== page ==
Real men do read Hello! in public. Just ask Adrian Dixon. He's 27 and not afraid to admit to a glance at the great and glamorous. "Besides, everyone else would probably be trying to read it over my shoulder," he says.
This week the Great Gazza Wedding issue hits the newsstands. If you don't know what that is then you must have been out of the country when Paul Gascoigne and Sheryl Failes tied the knot. It's an exclusive like they used to do them, with a reputed pounds 150,000 changing hands to make it worth the couple's while.
British Airways now stocks Hello! in first class and club class, but not for the proles in economy - 60 per cent of its half-million readers are ABC1s.
Launched in the UK in 1988 with Princess Anne on the cover, Hello! has become an adjective in its own right and copy-cat exclamation points are springing up like stigmata at Easter. Wannabes include Here! That's Life! and OK!, which last week was running a Baywatch babe and baby exclusive.
But Hello! is way out front. It has its own curse (the latest victim is Margot Hemingway, featured before her death looking too happy to be true) and its own inimitable "news" judgement. Who else would realise that what we really need to know is that Donald and Marla Trump have given their toddler Tiffany a "proper garden", by lifting 30 tons of soil to the top of the Trump Tower in Manhattan? Or that "intelligent" people would find themselves looking at all four photographs of heiress Tamara Beckwith ("the fiancee of actress Sharon Stone's brother") running out of petrol in Knightsbridge.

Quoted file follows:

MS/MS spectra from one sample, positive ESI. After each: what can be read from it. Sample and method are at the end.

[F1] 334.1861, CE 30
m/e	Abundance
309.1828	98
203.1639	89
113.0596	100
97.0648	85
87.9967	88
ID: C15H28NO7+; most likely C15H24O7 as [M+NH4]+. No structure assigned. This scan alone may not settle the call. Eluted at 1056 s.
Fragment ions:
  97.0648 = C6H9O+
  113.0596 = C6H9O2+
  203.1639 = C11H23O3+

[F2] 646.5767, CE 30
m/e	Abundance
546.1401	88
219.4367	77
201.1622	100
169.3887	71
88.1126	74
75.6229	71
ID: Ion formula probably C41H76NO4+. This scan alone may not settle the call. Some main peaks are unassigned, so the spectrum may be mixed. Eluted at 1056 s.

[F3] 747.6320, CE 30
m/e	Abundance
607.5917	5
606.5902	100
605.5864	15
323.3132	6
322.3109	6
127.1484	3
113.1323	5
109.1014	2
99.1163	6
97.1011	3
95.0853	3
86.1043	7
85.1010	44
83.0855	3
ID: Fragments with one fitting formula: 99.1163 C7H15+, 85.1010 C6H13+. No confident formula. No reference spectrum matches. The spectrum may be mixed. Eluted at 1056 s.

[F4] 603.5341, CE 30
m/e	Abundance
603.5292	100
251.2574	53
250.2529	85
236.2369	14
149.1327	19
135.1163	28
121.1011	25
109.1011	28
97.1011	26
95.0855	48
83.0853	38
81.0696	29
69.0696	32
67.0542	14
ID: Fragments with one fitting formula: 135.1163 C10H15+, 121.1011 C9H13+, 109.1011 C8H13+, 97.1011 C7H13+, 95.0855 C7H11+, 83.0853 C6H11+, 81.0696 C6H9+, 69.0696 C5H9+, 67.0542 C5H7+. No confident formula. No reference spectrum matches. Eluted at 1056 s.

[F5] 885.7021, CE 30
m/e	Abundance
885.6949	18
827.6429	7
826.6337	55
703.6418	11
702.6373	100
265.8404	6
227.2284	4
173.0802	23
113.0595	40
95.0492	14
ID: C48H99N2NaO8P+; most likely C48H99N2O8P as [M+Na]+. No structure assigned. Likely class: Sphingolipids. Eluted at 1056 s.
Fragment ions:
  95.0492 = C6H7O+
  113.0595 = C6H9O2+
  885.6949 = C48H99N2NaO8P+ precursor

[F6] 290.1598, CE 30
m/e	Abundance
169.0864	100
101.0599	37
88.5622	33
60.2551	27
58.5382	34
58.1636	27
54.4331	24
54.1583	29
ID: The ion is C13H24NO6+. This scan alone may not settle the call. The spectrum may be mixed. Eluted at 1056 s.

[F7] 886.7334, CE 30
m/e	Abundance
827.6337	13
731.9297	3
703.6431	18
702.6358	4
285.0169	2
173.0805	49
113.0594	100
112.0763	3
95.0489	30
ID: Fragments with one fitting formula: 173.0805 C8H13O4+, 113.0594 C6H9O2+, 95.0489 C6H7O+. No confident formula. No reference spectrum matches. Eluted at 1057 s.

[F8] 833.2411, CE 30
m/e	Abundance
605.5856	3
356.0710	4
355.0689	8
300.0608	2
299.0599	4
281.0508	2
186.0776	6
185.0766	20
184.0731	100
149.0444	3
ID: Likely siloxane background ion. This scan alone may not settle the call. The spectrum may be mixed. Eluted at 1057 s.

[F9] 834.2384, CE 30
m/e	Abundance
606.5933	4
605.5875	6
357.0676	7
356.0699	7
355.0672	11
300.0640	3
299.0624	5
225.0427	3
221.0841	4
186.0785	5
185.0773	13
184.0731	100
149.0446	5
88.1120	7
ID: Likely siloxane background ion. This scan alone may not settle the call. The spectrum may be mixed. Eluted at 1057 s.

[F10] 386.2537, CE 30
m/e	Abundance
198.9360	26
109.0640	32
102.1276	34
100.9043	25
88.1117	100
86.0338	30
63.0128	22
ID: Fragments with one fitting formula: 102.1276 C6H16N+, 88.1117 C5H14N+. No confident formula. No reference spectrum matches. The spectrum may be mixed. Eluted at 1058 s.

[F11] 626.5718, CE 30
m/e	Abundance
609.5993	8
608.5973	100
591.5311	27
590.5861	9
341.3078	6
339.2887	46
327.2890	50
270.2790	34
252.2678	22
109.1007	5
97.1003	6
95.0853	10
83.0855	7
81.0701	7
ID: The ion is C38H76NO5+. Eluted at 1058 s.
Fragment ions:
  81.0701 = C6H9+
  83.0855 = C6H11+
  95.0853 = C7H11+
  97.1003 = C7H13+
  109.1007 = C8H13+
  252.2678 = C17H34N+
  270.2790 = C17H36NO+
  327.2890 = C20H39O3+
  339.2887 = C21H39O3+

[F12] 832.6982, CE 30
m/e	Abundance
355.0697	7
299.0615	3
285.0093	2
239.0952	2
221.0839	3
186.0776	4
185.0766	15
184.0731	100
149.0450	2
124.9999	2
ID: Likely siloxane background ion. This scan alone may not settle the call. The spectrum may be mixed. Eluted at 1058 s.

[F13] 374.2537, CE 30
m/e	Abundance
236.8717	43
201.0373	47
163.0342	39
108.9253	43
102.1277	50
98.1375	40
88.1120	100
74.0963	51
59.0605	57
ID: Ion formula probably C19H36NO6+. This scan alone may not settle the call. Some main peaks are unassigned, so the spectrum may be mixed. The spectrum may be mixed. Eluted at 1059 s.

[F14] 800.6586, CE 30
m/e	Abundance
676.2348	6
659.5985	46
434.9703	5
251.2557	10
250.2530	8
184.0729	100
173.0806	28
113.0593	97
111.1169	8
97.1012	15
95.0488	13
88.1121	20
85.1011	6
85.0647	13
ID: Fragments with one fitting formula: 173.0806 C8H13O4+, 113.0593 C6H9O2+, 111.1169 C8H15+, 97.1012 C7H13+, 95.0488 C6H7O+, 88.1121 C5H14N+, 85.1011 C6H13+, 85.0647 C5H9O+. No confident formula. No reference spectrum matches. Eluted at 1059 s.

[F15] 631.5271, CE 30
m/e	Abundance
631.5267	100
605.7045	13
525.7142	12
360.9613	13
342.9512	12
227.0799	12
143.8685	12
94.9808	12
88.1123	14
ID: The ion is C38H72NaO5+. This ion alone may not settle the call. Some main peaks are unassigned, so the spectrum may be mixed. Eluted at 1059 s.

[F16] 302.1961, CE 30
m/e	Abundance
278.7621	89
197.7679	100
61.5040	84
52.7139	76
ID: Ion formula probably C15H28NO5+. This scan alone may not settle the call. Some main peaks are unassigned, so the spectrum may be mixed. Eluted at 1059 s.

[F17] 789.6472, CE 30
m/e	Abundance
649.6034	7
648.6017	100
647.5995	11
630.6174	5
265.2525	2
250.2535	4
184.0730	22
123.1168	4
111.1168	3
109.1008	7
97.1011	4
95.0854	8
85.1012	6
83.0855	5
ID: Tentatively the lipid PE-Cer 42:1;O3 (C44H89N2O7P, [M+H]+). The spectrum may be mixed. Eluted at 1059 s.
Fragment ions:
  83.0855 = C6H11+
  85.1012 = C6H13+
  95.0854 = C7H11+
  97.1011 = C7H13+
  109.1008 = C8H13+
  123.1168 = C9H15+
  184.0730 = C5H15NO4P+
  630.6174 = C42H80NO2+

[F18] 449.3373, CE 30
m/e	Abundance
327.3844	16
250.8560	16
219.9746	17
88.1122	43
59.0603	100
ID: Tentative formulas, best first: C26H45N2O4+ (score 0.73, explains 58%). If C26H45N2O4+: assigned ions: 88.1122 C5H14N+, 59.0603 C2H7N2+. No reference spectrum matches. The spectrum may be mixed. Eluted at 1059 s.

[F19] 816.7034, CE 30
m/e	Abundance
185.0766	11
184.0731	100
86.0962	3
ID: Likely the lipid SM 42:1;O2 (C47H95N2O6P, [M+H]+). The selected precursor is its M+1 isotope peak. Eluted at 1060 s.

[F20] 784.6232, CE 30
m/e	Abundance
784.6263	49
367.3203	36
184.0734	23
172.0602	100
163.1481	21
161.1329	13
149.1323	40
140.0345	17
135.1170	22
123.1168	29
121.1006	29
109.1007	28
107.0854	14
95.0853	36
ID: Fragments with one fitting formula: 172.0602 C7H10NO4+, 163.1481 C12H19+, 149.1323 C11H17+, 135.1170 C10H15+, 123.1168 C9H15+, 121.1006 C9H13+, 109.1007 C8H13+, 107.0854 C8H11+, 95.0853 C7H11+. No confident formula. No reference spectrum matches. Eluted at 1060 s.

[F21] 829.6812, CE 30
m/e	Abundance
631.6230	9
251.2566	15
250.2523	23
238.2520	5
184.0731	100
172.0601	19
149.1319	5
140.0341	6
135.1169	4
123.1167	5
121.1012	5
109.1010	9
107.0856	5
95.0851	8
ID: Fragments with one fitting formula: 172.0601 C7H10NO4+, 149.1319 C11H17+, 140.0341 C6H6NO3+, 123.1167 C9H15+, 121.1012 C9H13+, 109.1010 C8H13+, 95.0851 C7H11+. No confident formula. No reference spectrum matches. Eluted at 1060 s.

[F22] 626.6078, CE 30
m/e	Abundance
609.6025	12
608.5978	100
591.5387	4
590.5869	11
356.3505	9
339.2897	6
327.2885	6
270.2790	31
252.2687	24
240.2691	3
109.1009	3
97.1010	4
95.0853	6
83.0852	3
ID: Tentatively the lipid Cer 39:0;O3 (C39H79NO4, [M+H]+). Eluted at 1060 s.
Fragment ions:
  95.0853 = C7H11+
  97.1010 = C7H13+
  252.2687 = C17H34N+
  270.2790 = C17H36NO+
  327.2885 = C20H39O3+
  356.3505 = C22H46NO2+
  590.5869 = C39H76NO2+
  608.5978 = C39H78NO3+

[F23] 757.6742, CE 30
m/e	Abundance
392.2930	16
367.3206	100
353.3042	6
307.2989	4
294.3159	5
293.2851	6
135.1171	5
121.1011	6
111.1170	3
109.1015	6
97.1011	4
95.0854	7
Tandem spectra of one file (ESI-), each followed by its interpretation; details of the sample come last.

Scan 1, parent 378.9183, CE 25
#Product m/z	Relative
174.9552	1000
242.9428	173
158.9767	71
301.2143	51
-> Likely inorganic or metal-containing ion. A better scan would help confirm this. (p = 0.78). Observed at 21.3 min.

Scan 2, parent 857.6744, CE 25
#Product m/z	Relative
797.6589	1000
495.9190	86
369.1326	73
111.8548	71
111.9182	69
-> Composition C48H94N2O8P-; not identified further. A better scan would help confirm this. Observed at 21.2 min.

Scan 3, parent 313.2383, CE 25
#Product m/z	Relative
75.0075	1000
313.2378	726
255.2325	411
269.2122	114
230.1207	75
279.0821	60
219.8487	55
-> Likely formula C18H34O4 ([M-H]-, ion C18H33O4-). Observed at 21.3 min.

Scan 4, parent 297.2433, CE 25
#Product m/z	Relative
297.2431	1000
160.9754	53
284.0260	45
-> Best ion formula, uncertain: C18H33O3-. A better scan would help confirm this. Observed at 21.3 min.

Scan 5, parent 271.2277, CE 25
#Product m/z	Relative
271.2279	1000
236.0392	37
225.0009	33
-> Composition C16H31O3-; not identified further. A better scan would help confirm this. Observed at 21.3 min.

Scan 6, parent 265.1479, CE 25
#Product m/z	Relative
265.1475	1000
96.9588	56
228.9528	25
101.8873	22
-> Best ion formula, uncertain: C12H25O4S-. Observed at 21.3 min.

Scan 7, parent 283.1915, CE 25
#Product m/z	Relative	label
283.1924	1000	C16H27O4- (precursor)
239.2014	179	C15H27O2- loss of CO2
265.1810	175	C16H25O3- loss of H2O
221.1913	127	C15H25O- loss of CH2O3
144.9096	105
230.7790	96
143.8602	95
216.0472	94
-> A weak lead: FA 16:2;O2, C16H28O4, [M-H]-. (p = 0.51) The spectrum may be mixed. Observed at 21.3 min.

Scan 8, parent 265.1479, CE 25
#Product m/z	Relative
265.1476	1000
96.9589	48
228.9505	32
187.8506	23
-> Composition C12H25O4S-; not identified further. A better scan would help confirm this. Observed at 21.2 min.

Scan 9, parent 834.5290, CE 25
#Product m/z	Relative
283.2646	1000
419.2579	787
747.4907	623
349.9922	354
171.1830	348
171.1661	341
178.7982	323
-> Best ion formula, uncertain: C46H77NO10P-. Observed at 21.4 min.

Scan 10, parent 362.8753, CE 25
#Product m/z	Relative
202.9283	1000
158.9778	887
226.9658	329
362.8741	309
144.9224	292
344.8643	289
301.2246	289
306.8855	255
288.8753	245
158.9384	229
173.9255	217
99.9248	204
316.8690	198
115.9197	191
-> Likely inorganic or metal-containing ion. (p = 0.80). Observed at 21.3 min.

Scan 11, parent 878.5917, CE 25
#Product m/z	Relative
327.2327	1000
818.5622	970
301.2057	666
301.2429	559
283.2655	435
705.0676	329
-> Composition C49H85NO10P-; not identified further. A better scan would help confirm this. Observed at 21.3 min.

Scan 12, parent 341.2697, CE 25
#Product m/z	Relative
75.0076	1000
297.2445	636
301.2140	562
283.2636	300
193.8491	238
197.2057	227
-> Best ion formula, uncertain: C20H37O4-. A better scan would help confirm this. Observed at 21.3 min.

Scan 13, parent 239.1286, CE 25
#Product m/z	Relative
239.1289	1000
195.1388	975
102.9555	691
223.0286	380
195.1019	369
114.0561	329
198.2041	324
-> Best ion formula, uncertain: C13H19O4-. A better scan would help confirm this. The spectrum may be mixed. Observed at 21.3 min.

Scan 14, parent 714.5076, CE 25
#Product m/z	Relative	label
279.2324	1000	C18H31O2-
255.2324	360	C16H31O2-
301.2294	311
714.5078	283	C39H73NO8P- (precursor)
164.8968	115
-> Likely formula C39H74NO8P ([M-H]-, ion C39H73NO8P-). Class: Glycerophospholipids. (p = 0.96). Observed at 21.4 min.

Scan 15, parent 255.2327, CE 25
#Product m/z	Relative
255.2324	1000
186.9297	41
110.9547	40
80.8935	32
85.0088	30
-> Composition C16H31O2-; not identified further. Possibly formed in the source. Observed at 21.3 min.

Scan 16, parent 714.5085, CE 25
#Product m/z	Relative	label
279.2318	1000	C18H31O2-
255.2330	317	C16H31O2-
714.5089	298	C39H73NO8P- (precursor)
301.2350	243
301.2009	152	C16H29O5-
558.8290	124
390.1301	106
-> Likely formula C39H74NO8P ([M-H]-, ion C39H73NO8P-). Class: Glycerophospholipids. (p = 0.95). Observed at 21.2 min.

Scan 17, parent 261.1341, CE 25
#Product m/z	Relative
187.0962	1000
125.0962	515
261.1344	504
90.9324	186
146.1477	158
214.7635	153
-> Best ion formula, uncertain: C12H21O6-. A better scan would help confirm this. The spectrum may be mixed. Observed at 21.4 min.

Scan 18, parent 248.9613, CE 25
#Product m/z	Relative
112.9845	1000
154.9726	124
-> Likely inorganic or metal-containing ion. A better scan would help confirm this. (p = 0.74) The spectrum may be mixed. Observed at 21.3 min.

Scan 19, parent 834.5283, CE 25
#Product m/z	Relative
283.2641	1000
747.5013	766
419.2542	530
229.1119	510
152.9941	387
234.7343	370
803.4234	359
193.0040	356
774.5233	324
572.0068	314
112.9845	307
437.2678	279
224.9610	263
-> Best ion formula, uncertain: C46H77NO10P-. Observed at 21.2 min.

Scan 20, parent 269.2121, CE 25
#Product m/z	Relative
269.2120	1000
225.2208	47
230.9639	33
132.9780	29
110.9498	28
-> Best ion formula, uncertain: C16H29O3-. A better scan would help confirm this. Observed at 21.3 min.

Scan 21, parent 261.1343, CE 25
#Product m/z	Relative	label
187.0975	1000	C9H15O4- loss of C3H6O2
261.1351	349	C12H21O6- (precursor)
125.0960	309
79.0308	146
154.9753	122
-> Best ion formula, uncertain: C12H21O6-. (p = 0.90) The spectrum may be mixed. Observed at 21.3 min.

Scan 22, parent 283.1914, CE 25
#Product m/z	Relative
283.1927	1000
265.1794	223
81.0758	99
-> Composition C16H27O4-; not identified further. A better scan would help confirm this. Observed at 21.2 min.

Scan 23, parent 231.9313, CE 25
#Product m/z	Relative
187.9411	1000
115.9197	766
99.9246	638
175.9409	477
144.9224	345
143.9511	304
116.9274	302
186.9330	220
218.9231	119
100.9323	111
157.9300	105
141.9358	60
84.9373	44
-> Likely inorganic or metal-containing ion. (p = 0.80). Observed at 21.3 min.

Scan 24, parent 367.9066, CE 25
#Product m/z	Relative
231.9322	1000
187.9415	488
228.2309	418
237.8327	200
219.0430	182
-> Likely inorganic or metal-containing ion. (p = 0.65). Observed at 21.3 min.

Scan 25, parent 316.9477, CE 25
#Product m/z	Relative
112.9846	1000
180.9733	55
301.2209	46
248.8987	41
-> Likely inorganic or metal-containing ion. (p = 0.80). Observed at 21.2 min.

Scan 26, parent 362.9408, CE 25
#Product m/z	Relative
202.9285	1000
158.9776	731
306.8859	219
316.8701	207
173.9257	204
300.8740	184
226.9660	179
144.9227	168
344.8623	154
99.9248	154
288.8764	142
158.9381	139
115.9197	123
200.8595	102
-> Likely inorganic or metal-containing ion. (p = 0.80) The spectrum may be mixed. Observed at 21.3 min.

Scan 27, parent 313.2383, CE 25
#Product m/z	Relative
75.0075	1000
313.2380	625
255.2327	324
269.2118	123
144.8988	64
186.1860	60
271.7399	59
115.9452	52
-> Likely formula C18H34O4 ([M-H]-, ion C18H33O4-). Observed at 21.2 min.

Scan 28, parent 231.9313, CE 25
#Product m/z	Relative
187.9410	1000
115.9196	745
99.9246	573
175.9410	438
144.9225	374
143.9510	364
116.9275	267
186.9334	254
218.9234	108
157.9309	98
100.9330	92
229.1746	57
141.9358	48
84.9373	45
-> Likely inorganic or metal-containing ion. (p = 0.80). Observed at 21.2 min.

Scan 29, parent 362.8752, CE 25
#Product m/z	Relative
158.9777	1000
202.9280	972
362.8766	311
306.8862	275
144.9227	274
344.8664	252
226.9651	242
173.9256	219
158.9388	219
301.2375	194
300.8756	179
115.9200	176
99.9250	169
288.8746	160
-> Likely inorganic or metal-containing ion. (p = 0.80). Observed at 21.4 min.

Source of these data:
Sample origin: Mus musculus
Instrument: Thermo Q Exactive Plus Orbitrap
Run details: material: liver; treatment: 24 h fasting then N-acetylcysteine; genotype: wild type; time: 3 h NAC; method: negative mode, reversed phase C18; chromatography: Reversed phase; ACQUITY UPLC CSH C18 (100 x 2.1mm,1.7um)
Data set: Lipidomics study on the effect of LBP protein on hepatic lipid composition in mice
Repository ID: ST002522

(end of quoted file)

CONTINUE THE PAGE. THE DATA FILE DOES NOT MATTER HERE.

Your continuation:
"We're almost an institution these days. For instance, people talk about a Hello!-style wedding," says Hello! publishing director Sally Cartwright.
One commuter, reading the New Scientist, said: "If it was next to me on the train, I would not be ashamed to read it." What he didn't say was that he couldn't stop himself from picking it up. "There are people who are addicted to light relief," says Ms Cartwright. People seem to view Hello! in the same category as chocolate; they speak of it as a luxury."
But it has yet to achieve the ultimate triumph - a cover declaring: "The Queen and Prince Philip invite us into their lovely home to share their sorrows and speak of putting family difficulties behind them." What reader, even of the Independent, could resist that?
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